Analyzing the Flow of Knowledge with Sociometric Badges
Procedia - Social and Behavioral Sciences
This paper presents a collection of "best practices" for the use of "Sociometric Badges" that support automatic collection of faceto-face interaction between workers within an organization. The practices presented aim to improve data quality over legacy methods allowing insights into the processes and structures of an enterprise's de-facto communication networks. Our approach uses dynamic Social Network Analysis (dSNA) to make it easier for executives to analyze and manage communications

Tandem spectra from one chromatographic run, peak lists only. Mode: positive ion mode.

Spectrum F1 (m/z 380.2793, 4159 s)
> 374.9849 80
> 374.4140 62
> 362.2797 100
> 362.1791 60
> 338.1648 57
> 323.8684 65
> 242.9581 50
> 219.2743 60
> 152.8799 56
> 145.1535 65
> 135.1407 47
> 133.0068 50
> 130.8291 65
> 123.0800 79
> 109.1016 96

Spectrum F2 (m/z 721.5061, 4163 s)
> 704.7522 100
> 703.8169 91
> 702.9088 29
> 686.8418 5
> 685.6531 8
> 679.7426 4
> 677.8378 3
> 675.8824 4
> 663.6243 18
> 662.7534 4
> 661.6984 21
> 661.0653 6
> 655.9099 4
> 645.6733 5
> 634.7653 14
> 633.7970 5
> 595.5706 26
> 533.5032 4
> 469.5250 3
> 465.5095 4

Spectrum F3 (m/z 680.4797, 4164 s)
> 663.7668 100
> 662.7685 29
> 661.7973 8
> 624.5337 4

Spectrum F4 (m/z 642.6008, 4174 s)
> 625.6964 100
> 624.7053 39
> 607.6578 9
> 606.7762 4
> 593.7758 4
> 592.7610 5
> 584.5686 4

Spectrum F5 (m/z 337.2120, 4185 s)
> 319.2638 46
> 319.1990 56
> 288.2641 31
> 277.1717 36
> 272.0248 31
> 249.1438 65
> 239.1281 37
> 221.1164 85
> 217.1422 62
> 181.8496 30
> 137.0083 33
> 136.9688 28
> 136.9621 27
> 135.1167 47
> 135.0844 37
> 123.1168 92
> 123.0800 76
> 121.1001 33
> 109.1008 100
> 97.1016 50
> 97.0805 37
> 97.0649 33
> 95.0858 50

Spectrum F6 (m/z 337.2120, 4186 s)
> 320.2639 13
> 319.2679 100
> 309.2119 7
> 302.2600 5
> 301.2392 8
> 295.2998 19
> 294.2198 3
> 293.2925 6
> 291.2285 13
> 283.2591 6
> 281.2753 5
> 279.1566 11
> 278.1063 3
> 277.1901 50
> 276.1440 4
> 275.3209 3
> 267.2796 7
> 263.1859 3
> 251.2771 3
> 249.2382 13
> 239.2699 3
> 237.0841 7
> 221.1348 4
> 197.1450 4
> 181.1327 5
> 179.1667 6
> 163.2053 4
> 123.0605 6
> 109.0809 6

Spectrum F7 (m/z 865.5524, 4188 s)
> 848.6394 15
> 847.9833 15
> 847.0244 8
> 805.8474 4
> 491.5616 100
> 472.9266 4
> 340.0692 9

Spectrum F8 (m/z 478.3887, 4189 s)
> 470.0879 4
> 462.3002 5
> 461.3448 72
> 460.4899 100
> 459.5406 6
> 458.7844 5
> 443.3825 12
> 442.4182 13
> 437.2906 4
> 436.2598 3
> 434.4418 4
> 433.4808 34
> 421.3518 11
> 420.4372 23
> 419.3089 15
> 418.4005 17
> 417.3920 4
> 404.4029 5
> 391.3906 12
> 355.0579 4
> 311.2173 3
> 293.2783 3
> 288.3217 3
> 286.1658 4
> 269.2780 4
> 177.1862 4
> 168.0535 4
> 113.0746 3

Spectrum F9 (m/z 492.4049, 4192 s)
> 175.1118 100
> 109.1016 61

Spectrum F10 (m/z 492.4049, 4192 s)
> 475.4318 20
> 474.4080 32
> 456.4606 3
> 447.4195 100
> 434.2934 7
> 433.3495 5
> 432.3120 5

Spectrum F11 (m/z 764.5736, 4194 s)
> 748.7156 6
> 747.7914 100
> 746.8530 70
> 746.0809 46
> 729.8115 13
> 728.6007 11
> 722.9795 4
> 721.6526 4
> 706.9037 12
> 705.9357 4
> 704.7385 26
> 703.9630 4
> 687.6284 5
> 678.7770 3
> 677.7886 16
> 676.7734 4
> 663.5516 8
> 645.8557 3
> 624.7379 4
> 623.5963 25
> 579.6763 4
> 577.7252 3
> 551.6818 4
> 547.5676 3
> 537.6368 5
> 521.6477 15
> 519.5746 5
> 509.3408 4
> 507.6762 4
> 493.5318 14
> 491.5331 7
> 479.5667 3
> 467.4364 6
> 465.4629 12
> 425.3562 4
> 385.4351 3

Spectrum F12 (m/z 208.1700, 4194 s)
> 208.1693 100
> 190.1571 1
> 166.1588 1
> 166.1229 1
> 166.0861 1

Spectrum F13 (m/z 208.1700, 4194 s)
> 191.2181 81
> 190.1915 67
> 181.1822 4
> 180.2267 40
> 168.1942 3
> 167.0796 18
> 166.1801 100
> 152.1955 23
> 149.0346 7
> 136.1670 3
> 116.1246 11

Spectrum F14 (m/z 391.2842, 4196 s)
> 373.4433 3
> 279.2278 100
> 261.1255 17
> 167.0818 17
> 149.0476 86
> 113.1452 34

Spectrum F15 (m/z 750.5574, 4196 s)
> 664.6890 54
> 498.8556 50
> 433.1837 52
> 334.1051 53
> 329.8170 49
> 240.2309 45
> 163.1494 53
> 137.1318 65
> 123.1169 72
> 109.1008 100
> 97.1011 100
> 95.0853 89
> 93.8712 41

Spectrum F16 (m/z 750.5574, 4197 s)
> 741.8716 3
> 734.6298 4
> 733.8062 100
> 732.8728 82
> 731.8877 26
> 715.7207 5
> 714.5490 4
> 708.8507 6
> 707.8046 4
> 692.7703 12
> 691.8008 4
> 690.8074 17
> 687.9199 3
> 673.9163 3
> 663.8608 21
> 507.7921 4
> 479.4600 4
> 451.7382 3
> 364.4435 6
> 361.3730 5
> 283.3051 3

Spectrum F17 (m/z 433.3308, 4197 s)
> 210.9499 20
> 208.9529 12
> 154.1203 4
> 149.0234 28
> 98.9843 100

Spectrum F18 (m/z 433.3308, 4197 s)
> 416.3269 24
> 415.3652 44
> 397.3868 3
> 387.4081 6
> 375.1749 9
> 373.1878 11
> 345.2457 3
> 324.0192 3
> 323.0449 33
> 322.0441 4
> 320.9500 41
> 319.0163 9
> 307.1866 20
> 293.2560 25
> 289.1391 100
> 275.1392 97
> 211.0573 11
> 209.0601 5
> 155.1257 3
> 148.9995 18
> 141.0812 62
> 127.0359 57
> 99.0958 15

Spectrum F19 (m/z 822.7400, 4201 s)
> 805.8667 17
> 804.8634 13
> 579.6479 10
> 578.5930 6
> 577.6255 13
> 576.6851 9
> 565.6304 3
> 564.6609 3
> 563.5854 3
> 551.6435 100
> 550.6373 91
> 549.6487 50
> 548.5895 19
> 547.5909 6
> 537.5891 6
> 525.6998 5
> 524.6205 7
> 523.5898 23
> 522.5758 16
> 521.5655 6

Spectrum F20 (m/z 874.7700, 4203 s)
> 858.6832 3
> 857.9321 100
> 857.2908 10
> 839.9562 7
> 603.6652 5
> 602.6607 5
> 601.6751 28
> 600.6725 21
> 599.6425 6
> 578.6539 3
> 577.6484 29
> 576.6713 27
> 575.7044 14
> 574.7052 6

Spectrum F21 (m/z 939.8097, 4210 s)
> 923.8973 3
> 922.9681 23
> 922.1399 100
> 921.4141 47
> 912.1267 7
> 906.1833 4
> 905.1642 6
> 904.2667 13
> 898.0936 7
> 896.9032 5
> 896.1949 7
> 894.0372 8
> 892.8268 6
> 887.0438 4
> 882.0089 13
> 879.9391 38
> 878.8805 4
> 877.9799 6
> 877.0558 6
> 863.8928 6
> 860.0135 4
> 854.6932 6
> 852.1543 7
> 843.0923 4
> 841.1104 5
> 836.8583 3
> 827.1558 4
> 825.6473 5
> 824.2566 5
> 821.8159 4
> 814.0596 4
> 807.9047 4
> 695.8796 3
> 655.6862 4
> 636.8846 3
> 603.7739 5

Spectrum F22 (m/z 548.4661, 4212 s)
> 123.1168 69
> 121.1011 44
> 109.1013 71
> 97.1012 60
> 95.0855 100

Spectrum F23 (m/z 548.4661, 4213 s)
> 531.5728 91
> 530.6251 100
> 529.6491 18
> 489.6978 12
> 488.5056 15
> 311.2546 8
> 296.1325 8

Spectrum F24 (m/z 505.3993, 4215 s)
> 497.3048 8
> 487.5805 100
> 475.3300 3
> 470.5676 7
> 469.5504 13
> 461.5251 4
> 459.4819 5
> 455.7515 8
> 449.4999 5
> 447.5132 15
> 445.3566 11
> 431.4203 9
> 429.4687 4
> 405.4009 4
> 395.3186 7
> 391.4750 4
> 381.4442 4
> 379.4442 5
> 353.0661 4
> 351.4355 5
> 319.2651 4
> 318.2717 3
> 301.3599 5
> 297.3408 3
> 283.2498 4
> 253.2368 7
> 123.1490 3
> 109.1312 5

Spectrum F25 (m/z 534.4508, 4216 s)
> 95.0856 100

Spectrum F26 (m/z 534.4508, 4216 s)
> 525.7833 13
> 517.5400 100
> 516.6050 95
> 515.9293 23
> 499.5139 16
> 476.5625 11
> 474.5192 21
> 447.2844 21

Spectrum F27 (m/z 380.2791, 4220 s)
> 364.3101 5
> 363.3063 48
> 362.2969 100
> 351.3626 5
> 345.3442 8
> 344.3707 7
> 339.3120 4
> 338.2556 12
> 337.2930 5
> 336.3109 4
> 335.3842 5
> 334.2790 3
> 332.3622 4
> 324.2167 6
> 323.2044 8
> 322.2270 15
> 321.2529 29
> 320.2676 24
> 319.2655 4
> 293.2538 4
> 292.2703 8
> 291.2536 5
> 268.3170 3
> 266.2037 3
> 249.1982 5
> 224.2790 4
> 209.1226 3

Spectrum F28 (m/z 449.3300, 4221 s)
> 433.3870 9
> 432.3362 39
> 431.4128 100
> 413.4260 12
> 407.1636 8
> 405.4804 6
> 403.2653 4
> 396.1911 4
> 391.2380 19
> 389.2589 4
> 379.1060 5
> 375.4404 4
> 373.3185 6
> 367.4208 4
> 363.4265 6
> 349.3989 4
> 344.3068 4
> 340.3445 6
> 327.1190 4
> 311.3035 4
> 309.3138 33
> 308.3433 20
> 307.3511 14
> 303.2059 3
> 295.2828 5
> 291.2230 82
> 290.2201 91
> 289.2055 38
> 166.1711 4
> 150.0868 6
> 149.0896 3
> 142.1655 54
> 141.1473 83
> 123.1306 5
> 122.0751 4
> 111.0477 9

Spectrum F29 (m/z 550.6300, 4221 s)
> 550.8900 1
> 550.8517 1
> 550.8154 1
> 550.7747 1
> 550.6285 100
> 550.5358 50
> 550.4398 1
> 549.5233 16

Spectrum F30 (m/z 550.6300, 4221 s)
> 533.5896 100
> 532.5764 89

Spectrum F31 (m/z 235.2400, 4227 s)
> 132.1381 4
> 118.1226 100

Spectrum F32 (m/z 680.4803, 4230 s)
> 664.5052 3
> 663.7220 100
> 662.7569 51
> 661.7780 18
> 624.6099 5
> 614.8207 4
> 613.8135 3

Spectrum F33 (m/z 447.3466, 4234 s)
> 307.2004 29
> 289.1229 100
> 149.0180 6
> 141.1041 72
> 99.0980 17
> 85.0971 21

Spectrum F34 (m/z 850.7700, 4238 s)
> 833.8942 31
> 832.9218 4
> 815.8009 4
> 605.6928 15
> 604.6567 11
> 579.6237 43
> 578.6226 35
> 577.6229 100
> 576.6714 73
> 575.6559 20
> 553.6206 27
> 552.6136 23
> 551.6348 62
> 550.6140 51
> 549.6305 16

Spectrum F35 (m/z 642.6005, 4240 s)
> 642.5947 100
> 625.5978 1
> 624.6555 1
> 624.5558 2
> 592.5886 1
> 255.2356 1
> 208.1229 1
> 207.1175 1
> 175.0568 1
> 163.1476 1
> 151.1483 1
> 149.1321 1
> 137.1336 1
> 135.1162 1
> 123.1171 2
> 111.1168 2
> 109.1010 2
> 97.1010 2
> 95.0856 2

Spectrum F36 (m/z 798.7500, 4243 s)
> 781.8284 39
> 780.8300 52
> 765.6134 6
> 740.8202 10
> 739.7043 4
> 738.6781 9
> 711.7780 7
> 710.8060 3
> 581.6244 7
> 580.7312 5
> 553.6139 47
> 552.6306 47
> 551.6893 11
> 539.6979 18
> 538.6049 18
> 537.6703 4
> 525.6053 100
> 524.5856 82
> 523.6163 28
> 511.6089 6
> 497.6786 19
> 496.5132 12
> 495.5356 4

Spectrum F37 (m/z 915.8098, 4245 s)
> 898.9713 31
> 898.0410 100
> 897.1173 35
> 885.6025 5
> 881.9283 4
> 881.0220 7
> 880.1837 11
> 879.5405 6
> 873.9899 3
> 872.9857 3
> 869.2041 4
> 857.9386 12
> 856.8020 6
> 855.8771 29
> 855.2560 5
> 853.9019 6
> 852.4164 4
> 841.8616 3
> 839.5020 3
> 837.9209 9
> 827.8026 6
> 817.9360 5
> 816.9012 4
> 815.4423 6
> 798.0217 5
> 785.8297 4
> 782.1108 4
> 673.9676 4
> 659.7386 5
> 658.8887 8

... mmunications networks. The practical applicability of the approach was evaluated by case studies conducted in three different organizations: (1) the marketing department of a medium sized bank in Germany, (2) the post-anesthesia care unit at a large US hospital, (3) teams of software developers in a Nordic European country. For the analysis, we tracked, amongst others, all personal interactions between the knowledge workers in a department or team using sociometric badges worn by each employee for the duration of the case studies. We analyzed this sociometric data as well as emails and instant messages exchanged between the employees and compared it with performance data of individuals and teams. The paper highlights 16 key lessons learnt during these studies. The first nine lessons focus on overcoming the employee's privacy concerns to set up the necessary technology infrastructure, and the final seven provide general findings for efficient management of knowledge workers based upon the results of the case studies. Reciprocity in communication means that, for example, if employee A sends an email to employee B, employee B will also send an email to employee A in return. To measure reciprocity, the authors used a contribution index that reflects the ratio of messages sent by employee A to other team members vs. messages received by employee A other team members . Afterwards the authors aggregated these individual statistics to a network statistic at team level. Our findings suggest that teams composed of individuals that have a more balanced communication have a better (objective) performance than teams composed of members that have an unbalanced communication. However, when teams have to evaluate their own performance, teams with a more balanced communication do not rate their performance higher than teams with an unbalanced communication. Note that instead of messages the contribution index can also measure face-to-face interaction through sociometric badges, where in an unbalanced case one person looks at the other, while the other person never looks the first one into the face.